Oregon school board bans political symbols from classrooms
The school board of Newberg, Oregon, passed a resolution Tuesday banning teachers in the district from displaying “political, quasi-political or controversial" symbols in the classroom, The Oregonian reports.
Why it matters: The 4-3 vote comes after a couple of racist incidents happened in the school district, and the measure was approved despite teachers in the district rallying in opposition to it.
Details: The policy states that no employee can "hang, post, erect, or otherwise display" anything "political, quasi-political, or controversial ..."
- It defined a controversial topic as "one that a professional educator could reasonably understand to have students on more than one side of said issue." American flags and Oregon state flags are exempt from the policy.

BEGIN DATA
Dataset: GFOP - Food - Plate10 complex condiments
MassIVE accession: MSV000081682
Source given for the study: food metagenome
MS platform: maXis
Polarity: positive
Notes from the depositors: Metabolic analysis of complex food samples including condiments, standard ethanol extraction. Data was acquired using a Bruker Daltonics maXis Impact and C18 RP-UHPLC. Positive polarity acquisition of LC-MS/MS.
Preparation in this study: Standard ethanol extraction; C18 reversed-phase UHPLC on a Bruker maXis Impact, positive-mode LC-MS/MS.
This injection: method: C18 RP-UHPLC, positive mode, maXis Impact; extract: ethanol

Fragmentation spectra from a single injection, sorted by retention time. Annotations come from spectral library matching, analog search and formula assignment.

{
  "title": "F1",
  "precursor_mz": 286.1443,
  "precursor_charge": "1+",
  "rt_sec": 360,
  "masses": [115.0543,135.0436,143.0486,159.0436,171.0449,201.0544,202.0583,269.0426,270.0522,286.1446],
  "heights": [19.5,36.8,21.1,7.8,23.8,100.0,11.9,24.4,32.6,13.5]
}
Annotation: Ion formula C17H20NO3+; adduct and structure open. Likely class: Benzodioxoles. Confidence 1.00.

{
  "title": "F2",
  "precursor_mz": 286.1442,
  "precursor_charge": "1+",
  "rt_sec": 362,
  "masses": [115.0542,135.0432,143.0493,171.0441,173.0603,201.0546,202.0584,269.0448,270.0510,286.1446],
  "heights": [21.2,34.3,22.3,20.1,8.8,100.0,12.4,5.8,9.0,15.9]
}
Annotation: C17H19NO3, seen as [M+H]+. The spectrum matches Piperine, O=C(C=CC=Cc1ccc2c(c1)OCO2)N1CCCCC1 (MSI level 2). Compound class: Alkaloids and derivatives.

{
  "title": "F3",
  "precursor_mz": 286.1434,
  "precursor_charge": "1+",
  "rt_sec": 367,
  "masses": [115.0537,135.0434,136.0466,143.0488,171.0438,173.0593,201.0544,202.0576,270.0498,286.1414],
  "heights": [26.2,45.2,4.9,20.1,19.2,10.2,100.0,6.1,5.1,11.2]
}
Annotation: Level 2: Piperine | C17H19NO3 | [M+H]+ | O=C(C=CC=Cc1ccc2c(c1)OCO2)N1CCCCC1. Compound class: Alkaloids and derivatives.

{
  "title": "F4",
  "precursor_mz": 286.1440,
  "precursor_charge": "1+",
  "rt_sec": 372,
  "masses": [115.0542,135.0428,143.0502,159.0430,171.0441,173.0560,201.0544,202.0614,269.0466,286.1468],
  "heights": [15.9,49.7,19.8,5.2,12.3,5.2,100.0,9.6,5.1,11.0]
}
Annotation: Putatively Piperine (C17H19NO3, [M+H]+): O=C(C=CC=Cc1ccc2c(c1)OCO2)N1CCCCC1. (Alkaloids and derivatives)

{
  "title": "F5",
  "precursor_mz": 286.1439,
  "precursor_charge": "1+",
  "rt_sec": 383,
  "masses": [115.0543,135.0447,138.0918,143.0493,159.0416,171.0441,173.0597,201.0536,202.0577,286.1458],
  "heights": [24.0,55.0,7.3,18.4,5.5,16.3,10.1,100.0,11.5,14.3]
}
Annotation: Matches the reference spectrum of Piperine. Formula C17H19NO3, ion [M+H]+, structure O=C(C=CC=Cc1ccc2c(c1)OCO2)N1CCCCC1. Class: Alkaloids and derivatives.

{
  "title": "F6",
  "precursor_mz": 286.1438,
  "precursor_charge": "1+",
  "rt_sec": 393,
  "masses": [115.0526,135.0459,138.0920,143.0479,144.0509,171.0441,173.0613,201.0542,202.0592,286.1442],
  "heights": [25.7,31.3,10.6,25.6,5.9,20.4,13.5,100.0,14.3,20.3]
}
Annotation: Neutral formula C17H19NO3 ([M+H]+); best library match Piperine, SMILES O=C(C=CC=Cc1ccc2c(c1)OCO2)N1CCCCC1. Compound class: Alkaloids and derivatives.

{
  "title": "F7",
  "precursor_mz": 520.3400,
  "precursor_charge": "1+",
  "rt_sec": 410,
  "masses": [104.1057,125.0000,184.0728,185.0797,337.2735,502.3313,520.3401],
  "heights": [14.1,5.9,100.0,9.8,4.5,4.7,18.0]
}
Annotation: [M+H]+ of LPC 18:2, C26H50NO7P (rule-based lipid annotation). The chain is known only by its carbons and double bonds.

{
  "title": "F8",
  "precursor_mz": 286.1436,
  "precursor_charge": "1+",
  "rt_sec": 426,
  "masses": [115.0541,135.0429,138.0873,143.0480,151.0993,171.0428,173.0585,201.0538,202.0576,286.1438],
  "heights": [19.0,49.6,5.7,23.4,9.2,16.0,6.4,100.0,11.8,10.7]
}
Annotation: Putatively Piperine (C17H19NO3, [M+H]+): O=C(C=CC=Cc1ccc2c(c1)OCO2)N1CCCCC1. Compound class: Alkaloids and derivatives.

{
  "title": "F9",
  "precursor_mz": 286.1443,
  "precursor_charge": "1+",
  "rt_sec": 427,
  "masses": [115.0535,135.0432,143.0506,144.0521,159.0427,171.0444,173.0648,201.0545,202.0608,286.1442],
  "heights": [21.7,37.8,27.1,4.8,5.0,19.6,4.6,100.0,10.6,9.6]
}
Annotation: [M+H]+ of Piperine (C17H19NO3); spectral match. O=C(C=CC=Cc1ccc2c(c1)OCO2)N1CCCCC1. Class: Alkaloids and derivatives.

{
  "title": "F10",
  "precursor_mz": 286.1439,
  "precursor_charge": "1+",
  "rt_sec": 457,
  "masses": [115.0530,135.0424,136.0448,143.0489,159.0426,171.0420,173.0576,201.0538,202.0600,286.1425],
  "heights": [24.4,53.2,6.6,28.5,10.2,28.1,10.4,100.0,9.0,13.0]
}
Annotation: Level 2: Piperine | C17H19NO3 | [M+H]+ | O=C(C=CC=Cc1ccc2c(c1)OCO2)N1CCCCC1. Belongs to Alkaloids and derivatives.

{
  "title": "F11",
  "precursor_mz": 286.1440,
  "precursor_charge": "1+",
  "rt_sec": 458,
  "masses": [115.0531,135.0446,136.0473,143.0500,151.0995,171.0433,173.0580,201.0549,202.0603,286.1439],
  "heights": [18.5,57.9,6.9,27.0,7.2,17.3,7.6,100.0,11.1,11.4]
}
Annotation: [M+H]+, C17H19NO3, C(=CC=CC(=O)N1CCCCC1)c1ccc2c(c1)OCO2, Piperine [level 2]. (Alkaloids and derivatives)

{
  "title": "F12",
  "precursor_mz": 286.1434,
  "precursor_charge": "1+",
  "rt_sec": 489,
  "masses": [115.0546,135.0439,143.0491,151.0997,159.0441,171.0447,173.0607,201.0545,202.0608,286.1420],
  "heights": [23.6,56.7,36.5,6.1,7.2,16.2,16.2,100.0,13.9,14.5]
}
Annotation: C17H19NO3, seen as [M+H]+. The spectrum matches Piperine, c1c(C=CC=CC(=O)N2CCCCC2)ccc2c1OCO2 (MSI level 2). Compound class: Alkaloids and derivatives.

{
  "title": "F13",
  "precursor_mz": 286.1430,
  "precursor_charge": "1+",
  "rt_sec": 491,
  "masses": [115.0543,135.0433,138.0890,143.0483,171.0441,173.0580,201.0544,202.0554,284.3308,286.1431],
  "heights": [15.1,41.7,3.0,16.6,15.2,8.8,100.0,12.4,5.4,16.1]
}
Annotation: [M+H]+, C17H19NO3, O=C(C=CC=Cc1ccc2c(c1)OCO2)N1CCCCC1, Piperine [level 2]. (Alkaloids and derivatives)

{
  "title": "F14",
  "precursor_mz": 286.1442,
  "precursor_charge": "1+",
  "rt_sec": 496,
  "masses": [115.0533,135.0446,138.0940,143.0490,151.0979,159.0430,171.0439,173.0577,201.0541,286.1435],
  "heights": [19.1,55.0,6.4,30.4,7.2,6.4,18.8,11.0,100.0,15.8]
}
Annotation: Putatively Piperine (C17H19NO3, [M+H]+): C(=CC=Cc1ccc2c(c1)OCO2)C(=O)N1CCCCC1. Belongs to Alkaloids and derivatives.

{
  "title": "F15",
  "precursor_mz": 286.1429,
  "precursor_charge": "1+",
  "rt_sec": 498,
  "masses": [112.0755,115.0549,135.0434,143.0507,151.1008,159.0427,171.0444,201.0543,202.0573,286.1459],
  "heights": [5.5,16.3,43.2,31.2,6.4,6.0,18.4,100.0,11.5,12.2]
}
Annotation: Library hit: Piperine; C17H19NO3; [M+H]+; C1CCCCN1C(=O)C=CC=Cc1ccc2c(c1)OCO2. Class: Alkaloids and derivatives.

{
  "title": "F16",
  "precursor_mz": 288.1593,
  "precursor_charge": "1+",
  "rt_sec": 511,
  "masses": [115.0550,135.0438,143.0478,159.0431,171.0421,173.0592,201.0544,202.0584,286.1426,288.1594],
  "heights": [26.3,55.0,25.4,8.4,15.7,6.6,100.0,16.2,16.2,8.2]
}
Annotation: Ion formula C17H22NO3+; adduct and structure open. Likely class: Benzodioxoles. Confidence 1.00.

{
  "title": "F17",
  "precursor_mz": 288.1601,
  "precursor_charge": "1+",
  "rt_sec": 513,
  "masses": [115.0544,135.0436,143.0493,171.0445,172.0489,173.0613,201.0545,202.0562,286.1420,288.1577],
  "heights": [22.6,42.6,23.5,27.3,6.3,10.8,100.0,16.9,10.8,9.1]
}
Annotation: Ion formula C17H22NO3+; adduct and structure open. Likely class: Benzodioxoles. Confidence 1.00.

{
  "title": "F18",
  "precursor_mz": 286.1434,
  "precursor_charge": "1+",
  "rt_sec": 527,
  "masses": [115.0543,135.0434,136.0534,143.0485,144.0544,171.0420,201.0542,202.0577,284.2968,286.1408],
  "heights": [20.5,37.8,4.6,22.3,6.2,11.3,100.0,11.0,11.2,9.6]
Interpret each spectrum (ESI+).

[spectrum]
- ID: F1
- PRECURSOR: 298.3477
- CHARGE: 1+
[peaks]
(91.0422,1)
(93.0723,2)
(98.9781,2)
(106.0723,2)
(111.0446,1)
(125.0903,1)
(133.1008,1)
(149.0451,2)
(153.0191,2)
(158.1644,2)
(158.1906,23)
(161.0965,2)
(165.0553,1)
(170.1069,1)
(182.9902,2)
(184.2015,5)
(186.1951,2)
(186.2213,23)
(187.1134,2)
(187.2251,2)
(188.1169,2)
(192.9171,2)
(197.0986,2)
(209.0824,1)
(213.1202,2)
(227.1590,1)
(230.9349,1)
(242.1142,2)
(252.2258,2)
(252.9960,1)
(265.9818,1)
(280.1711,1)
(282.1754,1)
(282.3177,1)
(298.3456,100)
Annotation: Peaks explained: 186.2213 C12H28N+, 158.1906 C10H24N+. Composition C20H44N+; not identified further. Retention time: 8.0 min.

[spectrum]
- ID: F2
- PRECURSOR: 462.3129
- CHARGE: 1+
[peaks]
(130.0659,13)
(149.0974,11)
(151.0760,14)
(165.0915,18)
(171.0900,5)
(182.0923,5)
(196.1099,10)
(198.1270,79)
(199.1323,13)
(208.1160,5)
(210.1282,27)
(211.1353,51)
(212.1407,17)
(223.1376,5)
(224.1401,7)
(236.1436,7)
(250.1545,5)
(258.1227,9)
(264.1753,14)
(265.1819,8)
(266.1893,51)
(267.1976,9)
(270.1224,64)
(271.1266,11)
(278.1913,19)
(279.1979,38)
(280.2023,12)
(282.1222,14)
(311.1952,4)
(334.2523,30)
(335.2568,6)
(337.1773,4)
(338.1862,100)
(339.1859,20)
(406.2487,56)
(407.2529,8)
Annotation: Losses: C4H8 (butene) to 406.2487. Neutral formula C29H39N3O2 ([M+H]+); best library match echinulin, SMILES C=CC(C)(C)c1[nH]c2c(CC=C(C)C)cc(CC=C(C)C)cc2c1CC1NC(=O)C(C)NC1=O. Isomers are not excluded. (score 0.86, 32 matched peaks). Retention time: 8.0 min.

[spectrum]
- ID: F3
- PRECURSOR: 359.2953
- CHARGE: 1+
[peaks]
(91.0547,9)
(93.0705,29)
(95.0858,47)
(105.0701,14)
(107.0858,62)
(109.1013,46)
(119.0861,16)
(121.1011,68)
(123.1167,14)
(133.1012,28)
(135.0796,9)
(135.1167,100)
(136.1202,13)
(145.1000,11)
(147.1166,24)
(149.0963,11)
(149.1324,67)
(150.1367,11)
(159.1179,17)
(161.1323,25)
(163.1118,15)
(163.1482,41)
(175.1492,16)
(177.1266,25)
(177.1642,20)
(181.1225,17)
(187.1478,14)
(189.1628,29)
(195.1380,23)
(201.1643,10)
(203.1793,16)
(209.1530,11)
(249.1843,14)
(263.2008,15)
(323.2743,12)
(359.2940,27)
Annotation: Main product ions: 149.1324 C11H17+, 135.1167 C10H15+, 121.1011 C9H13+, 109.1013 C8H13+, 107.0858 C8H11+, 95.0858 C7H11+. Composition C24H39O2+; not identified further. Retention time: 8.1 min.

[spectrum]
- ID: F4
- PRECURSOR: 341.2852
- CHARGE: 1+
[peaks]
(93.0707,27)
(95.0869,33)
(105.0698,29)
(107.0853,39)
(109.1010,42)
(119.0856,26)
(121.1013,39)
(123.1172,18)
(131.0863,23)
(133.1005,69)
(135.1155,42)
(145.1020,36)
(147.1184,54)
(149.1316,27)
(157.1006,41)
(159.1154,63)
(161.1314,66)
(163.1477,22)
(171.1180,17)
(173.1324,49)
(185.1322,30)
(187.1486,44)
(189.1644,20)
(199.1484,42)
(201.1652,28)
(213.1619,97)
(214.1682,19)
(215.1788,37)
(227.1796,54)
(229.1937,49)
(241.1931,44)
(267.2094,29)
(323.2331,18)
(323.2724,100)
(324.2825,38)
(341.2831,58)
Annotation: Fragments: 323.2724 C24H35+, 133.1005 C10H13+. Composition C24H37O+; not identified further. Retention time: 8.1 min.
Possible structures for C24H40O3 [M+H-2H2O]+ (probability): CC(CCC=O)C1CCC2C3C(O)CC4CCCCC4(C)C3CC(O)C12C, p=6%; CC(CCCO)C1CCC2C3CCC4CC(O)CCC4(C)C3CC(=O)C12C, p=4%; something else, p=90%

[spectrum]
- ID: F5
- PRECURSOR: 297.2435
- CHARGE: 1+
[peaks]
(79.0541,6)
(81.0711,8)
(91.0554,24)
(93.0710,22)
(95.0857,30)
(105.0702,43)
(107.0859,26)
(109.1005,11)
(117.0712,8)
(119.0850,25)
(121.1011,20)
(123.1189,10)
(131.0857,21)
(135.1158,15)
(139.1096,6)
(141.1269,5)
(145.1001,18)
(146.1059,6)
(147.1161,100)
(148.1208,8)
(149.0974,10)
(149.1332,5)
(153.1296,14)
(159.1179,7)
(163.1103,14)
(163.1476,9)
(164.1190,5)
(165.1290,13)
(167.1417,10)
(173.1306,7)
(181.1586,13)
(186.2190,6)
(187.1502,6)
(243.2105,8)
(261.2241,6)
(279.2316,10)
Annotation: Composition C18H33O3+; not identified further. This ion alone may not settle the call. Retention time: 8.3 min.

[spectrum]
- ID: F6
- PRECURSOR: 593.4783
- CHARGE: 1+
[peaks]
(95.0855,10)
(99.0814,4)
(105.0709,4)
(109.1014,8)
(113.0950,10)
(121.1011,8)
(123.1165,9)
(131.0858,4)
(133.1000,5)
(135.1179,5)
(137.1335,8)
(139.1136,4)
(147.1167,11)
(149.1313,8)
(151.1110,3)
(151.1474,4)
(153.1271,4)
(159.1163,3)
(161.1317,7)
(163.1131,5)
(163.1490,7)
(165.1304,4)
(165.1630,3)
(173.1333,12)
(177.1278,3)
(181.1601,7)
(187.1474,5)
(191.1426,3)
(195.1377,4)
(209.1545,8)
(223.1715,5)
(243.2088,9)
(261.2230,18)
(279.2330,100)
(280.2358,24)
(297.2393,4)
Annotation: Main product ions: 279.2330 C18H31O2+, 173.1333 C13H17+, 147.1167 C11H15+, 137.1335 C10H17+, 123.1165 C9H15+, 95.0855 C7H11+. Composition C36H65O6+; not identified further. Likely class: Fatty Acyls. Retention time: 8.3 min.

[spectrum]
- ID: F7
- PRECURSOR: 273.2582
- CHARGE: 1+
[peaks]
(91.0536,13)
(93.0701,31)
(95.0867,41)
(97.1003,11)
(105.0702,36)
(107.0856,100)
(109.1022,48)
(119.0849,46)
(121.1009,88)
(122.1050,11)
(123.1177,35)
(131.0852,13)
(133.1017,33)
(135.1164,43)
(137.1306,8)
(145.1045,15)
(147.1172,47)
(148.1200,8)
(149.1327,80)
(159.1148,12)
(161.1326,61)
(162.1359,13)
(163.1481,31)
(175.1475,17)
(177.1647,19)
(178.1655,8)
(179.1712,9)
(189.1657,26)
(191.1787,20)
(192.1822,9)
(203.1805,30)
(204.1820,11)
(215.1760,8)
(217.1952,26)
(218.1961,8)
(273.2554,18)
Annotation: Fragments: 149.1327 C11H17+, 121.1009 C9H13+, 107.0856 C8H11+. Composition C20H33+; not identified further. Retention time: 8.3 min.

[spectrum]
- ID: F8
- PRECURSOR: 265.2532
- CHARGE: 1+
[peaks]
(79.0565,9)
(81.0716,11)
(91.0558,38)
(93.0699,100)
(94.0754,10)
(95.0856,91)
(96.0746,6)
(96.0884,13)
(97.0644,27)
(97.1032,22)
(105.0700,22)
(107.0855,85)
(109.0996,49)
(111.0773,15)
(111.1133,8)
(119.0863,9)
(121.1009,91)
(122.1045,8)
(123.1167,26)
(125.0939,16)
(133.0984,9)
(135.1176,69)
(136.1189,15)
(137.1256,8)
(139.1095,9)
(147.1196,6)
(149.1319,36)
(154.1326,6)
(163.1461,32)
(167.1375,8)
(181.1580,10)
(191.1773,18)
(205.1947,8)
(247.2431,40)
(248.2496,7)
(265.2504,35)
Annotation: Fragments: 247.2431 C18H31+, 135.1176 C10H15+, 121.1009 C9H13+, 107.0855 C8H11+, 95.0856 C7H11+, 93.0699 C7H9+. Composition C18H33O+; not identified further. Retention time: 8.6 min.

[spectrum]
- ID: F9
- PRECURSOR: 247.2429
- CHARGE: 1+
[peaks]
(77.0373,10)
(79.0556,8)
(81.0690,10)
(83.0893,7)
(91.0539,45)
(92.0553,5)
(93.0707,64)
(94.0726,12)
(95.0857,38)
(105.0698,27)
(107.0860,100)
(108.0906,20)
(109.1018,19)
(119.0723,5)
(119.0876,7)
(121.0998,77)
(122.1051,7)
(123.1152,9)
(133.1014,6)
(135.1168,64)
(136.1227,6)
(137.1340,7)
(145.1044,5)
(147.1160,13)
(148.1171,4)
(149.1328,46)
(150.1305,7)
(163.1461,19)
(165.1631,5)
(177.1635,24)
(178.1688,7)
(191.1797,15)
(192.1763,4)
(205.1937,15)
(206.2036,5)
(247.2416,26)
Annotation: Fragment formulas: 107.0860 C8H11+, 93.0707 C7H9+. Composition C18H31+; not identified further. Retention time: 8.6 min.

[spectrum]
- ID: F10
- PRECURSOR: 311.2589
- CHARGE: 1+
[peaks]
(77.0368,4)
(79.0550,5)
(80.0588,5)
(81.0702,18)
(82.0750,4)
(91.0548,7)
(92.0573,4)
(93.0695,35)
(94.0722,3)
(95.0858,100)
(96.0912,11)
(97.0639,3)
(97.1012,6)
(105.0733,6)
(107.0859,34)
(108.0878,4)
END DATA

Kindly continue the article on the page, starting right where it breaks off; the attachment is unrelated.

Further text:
- The policy first banned Black Lives Matter and Pride symbols in all school buildings but was amended after outcry and over worries about litigation, per the Washington Post.
What they're saying: “We don’t pay our teachers to push their political views on our students. That’s not their place,” said Brian Shannon, vice chair of the Newberg school board, per the Post.
- “We cannot let this group of 4 impose their own political agenda, erode our rights, and strip our support of our students. Our educators are united in their goal to create classrooms where students can walk in and feel like they belong," wrote the Newberg Education Association, a teachers union, on Facebook.